Connecting for Good mission is to spread the web

Photo courtesy Connecting for Good.

By Joe Lambe

Education – critical to lifting people from poverty – requires the Internet but too few poor people have it, the president of Connecting for Good said last week.

As the group nears the end of its first year, it has gotten Internet access to about 500 people in Kansas City and Kansas City, Kan., Michael Liimatta told the city council on Thursday.

Connecting for Good also recently moved to 3101 Troost Ave., where it provides computer training four days a week.

Photo courtesy Connecting for Good.

“Internet connectivity equals opportunity,” Liimatta said, education, job and social opportunities.

But his presentation pointed out some grim facts:

  • 25 percent of Kansas City area residents don’t have broadband at home.
  • 42 percent of those who don’t use the Internet have annual household incomes of less $25,000 and most live in low-income housing.
  • 46 percent of non-users are minorities.
  • 70 percent of Kansas City school district students do not have in-home Internet access.

Connecting for Good attacks the problem with a three-prong approach, he said.

They find ways to provide free or affordable broadband; they provide cheap, refurbished computer equipment; and they provide digital life skills training.

They also support Internet access at places outside the home, where people can take laptops and use them.

They sell refurbished computers to non-profits for $100, Liimatta said, and individuals who take two computer classes  can get them for $50.

“That way we know it’s not ending up in the pawn shop,” he said.

Perceptions that most poor people do not want computers are  wrong, he said. “We’ve been inundated with people wanting to learn and wanting the technology.”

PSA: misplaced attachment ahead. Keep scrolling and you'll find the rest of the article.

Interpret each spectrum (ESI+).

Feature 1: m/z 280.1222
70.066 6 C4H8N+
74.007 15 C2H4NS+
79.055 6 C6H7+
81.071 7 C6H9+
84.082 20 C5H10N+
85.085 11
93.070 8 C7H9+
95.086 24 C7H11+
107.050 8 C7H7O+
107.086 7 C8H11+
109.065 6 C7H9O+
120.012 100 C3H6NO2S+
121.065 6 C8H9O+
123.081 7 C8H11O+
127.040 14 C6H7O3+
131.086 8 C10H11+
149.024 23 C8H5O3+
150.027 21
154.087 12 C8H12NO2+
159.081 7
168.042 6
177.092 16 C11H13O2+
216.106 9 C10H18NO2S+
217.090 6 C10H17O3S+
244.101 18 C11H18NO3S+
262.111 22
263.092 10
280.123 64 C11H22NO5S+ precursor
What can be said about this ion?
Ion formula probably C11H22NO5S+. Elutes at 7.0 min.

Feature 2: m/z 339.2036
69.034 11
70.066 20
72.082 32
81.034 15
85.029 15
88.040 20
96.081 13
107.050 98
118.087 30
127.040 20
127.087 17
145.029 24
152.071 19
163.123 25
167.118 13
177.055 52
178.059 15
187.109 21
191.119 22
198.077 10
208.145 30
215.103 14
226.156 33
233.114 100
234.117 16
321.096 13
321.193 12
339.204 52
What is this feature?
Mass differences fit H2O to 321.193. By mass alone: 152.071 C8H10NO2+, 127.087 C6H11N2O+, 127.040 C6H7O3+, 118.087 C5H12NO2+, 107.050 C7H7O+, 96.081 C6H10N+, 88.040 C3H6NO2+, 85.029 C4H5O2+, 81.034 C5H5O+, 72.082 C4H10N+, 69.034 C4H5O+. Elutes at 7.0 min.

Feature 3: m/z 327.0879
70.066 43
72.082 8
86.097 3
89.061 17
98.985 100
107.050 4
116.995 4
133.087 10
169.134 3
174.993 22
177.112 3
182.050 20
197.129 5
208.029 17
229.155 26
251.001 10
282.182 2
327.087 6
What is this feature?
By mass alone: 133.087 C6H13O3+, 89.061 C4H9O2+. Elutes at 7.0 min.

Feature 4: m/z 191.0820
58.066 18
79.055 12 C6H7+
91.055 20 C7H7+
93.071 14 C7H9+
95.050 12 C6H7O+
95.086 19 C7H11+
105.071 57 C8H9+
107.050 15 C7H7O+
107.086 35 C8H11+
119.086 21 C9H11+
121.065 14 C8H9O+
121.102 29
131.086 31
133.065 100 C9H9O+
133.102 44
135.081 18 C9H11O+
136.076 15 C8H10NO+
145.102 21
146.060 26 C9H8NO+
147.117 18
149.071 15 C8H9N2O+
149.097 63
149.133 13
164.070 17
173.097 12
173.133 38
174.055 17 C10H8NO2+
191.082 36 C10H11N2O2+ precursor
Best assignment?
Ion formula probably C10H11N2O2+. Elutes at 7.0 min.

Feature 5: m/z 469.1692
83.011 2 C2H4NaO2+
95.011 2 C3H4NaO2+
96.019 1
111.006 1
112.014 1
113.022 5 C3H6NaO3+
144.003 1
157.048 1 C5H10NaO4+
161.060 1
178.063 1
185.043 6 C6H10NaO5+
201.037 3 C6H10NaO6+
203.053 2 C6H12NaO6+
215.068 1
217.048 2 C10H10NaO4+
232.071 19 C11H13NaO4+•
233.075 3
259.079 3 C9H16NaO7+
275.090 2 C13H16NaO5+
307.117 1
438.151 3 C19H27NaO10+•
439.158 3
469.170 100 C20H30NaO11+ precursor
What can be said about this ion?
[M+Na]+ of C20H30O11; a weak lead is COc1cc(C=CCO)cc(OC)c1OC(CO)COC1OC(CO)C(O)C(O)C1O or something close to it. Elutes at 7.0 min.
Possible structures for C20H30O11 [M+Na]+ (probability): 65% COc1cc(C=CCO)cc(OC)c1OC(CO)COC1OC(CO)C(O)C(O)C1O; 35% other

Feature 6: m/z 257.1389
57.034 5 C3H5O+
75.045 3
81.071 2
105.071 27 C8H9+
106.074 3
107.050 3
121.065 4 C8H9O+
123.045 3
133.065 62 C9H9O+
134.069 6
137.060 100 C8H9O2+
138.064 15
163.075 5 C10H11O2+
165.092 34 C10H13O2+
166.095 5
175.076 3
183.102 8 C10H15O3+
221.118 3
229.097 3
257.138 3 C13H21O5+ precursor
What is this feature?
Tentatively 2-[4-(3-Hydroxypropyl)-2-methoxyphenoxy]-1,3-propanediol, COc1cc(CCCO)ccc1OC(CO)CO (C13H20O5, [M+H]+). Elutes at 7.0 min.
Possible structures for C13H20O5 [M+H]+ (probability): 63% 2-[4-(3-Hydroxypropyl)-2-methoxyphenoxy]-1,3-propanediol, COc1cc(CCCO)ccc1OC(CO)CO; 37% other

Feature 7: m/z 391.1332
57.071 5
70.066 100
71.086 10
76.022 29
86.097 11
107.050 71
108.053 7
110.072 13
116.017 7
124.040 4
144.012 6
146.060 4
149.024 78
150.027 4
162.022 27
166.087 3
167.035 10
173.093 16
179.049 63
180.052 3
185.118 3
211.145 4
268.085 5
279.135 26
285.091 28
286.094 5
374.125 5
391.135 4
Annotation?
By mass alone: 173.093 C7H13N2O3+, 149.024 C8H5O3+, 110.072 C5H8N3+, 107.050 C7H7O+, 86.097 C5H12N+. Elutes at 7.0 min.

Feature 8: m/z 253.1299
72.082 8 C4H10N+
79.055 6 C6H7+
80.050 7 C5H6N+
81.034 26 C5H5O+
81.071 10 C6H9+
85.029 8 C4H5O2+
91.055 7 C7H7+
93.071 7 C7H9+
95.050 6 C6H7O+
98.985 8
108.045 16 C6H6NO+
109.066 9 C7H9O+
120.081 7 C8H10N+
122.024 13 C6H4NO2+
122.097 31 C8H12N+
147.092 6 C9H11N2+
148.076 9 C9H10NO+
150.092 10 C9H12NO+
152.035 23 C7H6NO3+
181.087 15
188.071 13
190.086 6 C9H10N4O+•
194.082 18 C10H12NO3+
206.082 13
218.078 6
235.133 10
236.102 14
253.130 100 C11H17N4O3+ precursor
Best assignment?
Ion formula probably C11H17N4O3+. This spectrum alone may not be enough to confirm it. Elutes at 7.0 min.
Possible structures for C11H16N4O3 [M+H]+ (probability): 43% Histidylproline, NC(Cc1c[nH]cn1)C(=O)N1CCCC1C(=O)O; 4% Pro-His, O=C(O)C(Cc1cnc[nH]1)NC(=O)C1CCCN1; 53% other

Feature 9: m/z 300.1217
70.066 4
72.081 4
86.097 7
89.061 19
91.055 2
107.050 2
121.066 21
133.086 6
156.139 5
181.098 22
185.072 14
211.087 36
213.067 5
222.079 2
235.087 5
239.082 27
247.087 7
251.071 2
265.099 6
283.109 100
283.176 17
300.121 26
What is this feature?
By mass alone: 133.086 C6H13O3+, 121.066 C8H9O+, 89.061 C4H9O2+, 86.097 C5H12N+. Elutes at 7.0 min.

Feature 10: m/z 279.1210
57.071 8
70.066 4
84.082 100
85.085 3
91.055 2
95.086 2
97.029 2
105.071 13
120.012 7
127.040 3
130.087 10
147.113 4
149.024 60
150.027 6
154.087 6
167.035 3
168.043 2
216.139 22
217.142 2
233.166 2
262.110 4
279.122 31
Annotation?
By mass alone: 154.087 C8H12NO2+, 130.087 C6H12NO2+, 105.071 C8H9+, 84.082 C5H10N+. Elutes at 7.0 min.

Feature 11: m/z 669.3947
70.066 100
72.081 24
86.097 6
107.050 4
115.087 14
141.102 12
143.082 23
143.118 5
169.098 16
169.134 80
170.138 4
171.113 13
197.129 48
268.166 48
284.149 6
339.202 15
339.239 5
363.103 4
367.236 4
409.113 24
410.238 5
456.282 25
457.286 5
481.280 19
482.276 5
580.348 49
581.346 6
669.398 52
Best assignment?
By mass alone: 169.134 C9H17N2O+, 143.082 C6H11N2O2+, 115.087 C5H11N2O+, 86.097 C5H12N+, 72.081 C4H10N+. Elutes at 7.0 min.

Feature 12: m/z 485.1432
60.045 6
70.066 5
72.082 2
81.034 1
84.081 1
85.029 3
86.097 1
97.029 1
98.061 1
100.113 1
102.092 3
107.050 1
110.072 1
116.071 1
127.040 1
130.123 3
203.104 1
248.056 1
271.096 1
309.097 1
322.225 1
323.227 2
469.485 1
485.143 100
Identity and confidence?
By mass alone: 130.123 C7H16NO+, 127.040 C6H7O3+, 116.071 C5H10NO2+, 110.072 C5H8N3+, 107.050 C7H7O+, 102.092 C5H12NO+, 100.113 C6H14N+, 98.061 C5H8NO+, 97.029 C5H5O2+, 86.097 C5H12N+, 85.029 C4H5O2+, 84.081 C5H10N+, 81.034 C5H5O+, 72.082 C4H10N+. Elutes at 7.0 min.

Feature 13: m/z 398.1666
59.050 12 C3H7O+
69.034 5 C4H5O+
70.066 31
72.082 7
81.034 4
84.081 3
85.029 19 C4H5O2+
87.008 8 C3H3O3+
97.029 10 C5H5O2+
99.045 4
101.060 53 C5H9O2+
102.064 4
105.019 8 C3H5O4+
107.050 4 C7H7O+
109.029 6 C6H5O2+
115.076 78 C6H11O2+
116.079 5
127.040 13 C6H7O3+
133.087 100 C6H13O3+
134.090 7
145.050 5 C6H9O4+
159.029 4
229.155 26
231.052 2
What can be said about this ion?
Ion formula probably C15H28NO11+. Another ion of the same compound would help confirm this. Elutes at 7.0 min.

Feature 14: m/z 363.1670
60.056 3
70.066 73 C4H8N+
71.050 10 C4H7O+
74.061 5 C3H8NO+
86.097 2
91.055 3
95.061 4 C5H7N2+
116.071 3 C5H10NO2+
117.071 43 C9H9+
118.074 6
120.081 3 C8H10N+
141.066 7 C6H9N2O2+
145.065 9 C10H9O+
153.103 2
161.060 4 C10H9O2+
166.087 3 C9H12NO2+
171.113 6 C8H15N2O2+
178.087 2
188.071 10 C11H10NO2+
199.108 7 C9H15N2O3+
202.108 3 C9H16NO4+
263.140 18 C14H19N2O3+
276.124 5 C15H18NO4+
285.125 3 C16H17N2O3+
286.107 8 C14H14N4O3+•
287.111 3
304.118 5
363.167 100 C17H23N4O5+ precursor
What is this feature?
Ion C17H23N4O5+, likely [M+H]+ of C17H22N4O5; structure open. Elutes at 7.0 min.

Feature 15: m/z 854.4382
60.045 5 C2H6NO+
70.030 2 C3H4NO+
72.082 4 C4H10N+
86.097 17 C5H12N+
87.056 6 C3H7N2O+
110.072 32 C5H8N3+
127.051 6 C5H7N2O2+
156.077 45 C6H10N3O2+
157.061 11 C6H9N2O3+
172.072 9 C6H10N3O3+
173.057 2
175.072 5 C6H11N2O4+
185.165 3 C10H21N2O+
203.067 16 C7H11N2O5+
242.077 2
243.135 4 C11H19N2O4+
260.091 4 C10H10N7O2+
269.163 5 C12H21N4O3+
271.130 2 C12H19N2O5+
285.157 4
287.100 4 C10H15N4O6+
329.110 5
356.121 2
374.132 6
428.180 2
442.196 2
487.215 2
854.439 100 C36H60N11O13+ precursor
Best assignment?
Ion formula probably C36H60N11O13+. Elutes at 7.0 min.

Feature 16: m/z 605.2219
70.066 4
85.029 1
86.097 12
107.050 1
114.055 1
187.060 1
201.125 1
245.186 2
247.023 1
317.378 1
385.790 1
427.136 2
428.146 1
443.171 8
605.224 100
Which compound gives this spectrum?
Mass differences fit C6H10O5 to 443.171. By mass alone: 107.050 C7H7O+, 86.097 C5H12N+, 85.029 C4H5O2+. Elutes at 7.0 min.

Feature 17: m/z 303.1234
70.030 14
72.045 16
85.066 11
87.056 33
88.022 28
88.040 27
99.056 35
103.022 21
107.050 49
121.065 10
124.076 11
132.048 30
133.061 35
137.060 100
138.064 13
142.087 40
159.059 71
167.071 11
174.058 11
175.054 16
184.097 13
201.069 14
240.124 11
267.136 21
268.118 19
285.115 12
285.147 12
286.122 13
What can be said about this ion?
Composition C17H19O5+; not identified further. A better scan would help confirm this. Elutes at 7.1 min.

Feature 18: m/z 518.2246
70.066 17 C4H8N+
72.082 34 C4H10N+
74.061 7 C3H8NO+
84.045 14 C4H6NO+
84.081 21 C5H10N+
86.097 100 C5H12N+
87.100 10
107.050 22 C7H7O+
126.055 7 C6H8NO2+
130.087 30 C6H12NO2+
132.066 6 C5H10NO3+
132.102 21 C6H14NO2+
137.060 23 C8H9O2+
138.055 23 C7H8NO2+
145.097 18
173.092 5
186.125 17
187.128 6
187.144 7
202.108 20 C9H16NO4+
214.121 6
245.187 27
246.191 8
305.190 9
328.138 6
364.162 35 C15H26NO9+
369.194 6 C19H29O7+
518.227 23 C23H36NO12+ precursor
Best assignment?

In December, when they provided a free wi-fi network at the section 8 Rosedale Ridge apartments in Kansas City, Kan., over 20 residents signed up the first day for computer classes and the $50 computers.

In the first six months, he said, over 50 people took the classes and nearly all were single mothers in their 20s.

Before, only one teen there with a KCK-issued laptop could connect to the Internet at home, he said, and now 21 high school students there connect regularly.

Since then, Connecting for Good has provided wi-fi to Juniper Gardens, a 390-unit public housing project in KCK, and to Posada del Sol, a high rise for seniors at 17th and Summit streets, Liimatta said.

It is in discussions about providing it to five more projects, he said.

“What we need are partners, someone who says ‘we want this’ and we’ll find the money to help make it happen,” he said.

They also need more donated used computers or other electronics like tablets and smart phones.

“We’re really hungry for used computers, especially laptops,” he said, that people can take to libraries and public sites to get online.

On Saturday, Nov. 9, at 9 a.m. to 1 p.m., the group has its next used PC drive at the Church of the Resurrection, 601 Northeast Jefferson St. in Blue Springs.

Such drives for donations are listed at its website.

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